The petition as filed in the District Court was signed by "Daniel P. Day Treasurer." Confessedly in conformity to a by-law of the town the petition should have been brought by the selectmen and not by the treasurer. The town in the Superior Court moved for leave to file a substitute petition curing the defect. Respecting this matter the trial judge filed an order of this tenor: "The question of the signature to the petition was not raised until requests for rulings were presented after the close of the evidence. The court thereupon ordered the case reopened. Further evidence was heard on the question of authority to bring and prosecute the petition and the defendant was given opportunity to introduce such further evidence as it desired. The motion is allowed."

The court plainly was empowered to reopen the hearing and to receive further evidence. Waucantuck Mills v. Magee Carpet Co. 225 Mass. 31. The vote of the selectmen ratifying the action of the treasurer was not inadmissible. The petition as originally filed was not a nullity. On its face it was brought in the name of the town. It simply was signed by a town officer not authorized to that end. It became a proper subject for amendment. G. L. (Ter. Ed.) c. 231, §§ 51, 138. Pizer v. Hunt, 253 Mass. 321. Shapiro v. McCarthy, 279 Mass. 425. The case at bar on this point is different from Brooks v. Boston & Northern Street Railway, 211 Mass. 277. There was no error of law in the action taken by the trial judge and in denying the respondent's requests for instructions on this branch of the case. Roselli v. Riseman, 280 Mass. 338.

It has been argued at length in behalf of Sturtevant to the effect that there was abuse of discretion on the part of the trial judge in allowing the petition to vacate judgment on the ground that the conduct of the attorney for the town in the original action of contract constituted "intelligent or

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intentional carelessness or laxity in the observance of established principles" and rules of court and that therefore relief was barred. It relies upon cases like Russell v. Foley, 278 Mass. 145, 148, Alpert v. Mercury Publishing Co. 272 Mass. 43, 45, and Silverstein v. Daniel Russell Boiler Works, Inc. 268 Mass. 424. Those decisions are not here controlling. It is to be remembered that the main purpose of civil litigation is to do justice between the parties. A motion to vacate a judgment is not granted unless required by justice and the law. It is addressed to sound judicial discretion, the exercise of which is not ordinarily reviewed by this court. The question presented commonly is one of fact whether "under the rules of law and the established principles of practice, having regard to the rights and interests of all parties, justice and equity require" reexamination of the case by a new trial. Scituate Water Co. v. Simmons, 167 Mass. 313, 314. Beserosky v. Mason, 269 Mass. 325. Manzi v. Carlson, 278 Mass. 267. Sweeney v. Morey & Co. Inc. 279 Mass. 495, 503. It would serve no useful purpose to examine the alleged shortcomings of the attorney in detail. It is enough to say that there was no reversible error of the trial judge on this aspect of the case.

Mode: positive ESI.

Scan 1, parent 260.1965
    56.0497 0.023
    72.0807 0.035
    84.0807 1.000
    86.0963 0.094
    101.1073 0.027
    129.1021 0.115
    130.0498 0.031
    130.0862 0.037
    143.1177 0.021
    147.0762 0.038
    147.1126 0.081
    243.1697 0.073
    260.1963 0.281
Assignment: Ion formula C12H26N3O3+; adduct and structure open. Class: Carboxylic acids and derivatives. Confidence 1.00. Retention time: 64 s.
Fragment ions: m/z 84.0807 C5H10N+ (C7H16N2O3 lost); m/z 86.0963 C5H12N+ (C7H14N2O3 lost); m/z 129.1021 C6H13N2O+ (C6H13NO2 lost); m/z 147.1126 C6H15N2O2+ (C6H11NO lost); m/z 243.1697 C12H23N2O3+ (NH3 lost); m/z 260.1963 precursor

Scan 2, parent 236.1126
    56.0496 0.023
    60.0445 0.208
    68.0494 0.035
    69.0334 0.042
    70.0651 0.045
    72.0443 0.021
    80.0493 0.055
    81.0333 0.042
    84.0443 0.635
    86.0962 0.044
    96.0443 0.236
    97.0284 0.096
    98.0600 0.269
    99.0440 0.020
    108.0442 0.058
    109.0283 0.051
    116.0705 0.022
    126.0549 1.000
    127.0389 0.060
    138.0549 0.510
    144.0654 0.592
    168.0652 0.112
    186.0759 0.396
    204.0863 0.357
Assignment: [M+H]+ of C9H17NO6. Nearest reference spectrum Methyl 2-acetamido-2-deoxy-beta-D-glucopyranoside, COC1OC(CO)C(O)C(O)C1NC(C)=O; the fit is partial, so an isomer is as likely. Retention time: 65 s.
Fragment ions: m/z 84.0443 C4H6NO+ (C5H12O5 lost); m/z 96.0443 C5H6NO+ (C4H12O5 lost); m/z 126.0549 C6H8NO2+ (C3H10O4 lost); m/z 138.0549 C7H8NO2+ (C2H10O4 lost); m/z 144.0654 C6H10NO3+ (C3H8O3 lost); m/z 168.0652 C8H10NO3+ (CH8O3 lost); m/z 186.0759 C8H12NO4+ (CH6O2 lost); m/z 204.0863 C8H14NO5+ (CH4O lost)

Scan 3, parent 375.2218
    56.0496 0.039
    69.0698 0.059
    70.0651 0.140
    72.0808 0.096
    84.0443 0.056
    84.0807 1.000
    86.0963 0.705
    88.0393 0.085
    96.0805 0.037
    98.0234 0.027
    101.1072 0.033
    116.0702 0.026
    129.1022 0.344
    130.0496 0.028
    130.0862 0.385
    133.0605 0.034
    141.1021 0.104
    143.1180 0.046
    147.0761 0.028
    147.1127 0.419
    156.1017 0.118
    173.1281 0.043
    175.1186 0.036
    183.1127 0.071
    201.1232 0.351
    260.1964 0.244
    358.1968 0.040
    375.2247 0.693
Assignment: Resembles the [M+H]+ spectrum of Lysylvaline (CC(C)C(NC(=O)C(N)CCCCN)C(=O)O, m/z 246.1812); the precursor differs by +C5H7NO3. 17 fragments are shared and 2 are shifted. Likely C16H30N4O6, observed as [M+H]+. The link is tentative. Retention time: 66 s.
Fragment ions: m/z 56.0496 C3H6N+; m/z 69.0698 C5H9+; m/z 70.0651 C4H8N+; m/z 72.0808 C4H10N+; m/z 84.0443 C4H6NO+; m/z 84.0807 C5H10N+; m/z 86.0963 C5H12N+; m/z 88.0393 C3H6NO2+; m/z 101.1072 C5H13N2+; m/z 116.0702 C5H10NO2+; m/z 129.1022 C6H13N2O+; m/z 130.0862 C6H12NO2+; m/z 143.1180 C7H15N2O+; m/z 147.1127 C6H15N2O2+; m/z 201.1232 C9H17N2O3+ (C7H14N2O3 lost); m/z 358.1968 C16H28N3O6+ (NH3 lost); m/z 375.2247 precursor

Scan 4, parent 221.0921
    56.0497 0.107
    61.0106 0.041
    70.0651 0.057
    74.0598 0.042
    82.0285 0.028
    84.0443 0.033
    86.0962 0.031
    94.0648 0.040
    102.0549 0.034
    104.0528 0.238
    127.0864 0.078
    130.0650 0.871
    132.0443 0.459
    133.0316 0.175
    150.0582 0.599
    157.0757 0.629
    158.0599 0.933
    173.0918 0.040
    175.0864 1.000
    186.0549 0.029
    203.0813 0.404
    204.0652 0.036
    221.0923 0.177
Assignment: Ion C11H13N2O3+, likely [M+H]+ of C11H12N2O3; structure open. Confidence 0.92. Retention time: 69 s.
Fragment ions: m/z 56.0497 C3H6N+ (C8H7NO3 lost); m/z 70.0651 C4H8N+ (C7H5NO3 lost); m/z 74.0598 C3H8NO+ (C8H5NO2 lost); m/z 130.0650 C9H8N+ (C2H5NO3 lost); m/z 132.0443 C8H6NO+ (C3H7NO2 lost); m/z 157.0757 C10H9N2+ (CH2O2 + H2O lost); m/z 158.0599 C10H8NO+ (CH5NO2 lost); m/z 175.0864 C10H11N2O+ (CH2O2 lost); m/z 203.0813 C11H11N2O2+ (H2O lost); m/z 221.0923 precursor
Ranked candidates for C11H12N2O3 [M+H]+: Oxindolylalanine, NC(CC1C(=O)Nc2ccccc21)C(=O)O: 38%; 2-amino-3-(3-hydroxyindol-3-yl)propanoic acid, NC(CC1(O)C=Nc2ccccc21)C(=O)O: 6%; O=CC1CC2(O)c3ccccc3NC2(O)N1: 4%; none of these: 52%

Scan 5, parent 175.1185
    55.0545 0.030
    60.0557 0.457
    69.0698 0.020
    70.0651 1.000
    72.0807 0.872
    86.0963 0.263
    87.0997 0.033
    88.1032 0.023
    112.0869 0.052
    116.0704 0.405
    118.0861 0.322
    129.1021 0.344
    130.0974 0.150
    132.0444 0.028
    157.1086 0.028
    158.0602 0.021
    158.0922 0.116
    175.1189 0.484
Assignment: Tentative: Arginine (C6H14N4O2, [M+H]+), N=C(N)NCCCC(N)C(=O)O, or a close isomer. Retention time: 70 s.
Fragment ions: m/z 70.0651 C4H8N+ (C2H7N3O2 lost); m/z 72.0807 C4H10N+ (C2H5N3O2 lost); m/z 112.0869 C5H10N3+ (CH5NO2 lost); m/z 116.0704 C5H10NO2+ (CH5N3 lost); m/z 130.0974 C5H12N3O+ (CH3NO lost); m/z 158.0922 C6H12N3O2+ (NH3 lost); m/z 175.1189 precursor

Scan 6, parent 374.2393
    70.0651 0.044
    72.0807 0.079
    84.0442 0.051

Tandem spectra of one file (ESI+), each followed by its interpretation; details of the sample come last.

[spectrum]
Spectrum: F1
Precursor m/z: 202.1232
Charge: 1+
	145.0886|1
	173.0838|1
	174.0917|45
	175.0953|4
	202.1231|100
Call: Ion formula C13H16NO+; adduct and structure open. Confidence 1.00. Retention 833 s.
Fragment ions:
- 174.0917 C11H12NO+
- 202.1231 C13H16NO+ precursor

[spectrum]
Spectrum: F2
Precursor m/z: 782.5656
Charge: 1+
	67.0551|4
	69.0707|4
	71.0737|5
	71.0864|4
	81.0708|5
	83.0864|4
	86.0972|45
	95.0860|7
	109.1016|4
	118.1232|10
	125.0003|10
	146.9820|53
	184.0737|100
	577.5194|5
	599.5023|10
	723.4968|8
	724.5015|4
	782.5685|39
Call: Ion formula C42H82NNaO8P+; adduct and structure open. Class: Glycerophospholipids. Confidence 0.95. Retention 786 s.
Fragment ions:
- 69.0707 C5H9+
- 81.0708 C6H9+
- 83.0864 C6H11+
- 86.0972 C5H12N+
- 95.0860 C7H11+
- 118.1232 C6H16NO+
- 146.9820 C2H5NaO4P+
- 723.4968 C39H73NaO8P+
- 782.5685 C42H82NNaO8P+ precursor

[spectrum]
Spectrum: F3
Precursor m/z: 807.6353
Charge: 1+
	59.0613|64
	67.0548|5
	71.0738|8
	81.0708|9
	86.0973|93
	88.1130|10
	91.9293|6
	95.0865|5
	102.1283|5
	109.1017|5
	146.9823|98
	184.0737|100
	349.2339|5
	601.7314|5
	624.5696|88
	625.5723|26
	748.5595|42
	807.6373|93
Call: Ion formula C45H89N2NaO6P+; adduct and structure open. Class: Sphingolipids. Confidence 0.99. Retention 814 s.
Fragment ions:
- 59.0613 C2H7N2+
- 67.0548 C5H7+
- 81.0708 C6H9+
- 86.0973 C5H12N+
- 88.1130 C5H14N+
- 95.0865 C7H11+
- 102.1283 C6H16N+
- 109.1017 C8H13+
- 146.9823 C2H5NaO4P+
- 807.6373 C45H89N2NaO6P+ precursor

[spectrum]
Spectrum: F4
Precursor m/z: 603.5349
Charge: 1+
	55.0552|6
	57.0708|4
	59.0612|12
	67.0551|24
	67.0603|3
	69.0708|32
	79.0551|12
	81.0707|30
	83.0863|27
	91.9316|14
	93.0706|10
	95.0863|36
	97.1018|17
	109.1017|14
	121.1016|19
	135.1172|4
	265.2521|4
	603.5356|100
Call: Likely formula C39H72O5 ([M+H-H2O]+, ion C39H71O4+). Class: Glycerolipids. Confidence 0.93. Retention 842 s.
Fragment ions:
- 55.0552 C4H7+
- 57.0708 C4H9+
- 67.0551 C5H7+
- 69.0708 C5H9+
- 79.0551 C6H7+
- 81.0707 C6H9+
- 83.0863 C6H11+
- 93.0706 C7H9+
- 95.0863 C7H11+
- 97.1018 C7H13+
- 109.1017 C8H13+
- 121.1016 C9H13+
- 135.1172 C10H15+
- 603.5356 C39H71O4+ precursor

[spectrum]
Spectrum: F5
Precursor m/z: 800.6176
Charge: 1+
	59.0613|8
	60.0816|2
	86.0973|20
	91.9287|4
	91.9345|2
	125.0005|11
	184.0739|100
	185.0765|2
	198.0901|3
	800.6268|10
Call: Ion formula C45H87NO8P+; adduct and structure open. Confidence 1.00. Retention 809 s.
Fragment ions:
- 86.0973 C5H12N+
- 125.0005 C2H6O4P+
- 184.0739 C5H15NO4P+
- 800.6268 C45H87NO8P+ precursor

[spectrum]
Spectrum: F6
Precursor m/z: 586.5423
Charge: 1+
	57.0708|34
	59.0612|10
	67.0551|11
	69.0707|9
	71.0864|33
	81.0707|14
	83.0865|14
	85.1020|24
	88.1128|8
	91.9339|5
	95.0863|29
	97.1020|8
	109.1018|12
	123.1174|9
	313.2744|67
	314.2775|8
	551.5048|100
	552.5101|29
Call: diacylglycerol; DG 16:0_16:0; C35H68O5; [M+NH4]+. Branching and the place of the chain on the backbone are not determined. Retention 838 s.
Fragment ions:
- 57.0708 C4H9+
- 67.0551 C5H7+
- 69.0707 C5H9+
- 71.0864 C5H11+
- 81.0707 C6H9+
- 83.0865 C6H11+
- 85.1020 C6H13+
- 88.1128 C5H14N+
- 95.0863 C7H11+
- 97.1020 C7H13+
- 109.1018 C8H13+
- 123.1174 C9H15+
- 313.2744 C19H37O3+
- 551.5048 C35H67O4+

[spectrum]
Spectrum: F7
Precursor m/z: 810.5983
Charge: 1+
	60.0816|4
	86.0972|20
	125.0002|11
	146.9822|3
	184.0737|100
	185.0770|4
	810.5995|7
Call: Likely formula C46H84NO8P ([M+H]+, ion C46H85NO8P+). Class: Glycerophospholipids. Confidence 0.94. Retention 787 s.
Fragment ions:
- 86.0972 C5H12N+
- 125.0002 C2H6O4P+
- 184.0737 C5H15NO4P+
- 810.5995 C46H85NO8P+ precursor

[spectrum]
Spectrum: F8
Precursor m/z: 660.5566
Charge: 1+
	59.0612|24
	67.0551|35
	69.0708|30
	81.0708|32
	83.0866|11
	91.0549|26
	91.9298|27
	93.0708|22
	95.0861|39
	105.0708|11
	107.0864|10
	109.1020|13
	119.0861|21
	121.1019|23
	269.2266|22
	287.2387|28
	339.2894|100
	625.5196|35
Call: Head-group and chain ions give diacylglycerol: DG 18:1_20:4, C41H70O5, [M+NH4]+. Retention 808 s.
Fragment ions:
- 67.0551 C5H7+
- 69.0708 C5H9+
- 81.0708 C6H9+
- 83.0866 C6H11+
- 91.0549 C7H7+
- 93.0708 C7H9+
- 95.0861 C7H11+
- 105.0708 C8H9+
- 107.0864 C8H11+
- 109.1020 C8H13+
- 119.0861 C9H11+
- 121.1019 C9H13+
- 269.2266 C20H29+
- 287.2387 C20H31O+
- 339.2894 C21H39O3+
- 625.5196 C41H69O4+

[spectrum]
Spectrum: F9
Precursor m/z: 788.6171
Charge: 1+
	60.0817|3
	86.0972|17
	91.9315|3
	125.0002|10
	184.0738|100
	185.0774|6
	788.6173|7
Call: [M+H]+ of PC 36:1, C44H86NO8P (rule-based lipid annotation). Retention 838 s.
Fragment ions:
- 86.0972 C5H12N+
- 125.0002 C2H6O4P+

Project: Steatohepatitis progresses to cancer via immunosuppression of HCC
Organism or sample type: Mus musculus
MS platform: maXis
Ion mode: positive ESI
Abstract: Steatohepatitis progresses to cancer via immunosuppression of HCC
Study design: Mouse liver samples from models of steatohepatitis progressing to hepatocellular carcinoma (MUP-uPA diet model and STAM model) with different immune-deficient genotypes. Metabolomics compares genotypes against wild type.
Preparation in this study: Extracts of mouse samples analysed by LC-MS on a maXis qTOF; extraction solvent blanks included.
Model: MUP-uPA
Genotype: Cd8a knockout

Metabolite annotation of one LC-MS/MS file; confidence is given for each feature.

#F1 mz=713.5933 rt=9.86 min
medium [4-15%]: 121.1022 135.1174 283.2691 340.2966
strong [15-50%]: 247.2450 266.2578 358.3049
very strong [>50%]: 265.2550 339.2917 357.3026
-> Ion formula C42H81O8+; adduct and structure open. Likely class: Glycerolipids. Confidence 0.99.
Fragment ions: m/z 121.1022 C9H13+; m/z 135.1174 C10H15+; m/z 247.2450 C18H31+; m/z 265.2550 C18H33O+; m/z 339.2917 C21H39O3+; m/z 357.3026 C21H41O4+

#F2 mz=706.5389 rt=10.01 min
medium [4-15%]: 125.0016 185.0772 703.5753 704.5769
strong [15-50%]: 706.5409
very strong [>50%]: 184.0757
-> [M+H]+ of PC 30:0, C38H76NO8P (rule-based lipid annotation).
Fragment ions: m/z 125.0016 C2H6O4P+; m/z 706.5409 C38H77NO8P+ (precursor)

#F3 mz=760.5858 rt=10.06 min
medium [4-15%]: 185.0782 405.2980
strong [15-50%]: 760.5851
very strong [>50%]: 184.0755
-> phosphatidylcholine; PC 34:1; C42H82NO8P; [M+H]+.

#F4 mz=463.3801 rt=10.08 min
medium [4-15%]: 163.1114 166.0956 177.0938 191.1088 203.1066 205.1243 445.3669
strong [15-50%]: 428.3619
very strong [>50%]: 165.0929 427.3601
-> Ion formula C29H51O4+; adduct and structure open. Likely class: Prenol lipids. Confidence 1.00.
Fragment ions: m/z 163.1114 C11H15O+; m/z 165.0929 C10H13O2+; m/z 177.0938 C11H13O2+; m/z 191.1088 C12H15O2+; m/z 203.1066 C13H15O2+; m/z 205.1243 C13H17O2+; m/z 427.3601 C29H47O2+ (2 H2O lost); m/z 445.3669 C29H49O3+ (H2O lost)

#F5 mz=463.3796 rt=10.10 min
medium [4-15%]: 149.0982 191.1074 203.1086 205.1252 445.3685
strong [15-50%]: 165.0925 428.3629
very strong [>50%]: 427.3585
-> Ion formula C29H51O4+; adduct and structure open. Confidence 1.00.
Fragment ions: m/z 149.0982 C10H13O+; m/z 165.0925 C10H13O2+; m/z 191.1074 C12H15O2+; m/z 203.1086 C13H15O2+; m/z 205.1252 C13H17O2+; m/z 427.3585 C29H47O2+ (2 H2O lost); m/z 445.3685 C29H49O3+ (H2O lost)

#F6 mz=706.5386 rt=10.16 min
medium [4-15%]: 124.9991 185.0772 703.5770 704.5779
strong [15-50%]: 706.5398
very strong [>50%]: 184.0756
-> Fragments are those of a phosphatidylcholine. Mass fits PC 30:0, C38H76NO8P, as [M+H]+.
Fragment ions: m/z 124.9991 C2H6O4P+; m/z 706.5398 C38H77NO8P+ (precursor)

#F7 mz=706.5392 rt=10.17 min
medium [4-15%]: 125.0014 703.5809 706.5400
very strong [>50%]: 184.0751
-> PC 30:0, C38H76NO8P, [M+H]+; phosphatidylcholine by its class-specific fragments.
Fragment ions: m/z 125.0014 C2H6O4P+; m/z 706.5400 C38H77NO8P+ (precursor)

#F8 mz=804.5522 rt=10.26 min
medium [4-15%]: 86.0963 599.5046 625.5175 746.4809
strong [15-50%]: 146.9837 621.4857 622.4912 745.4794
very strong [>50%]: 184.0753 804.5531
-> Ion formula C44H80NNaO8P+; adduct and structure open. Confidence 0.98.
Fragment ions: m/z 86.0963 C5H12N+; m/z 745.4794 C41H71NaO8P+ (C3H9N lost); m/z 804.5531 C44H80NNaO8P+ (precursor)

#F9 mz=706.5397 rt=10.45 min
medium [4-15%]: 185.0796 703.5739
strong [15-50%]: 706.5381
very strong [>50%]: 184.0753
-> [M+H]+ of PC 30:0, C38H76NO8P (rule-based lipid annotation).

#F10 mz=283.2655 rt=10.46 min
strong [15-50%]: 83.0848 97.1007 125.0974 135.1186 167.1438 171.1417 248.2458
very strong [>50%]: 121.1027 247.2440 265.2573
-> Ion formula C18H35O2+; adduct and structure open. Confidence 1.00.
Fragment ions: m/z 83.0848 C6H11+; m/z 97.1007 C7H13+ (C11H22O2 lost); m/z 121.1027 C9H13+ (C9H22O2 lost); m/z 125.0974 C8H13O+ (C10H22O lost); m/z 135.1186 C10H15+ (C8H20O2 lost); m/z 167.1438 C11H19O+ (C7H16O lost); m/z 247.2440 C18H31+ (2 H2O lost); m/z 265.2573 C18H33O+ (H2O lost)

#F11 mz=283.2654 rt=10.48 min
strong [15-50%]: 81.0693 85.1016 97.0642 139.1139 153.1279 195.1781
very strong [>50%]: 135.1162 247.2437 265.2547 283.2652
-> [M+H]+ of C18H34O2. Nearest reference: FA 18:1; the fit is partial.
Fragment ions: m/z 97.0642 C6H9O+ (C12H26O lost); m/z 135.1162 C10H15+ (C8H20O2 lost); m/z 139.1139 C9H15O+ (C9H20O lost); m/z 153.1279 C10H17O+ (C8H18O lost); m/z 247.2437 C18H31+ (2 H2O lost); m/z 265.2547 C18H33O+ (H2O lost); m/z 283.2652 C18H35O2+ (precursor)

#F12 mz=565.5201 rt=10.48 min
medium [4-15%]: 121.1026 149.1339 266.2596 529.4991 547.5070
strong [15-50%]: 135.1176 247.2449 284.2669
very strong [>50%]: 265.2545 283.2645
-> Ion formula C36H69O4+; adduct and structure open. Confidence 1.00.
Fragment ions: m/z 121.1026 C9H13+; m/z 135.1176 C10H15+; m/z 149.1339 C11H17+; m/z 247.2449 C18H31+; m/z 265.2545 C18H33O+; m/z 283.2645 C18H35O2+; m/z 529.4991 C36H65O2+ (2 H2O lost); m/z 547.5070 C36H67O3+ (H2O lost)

It cannot be held rightly that the trial judge was in error because no meritorious defence to the action was shown. Mellet v. Swan, 269 Mass. 173. Lovell v. Lovell, 276 Mass. 10. There was evidence to the effect that the claim of Sturtevant against the town arose from a subcontract made with it by one who was the primary contractor with the town and not out of immediate contractual relations by it with the town, and that Sturtevant had filed no statement with officers of the town as prerequisite to establishing a direct obligation on the part of the town. If that evidence were believed, any obligation of the town to Sturtevant as such subcontractor rested upon strict compliance by the latter with G. L. (Ter. Ed.) c. 149, § 29, as to filing sworn statement of claim with the town clerk and filing in the Superior Court a petition to enforce the claim. Failure to take these steps would bar recovery.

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A. L. Smith Iron Works v. Maryland Casualty Co. 275 Mass. 74. Newbury v. Lincoln, 276 Mass. 445. It cannot be ruled in these circumstances that as matter of law the petition ought not to have been granted. Boston Electric Co. v. Cambridge, 163 Mass. 64.

All the arguments urged in behalf of Sturtevant have been considered but they need not be discussed in further detail. No reversible error is shown.

Exceptions overruled.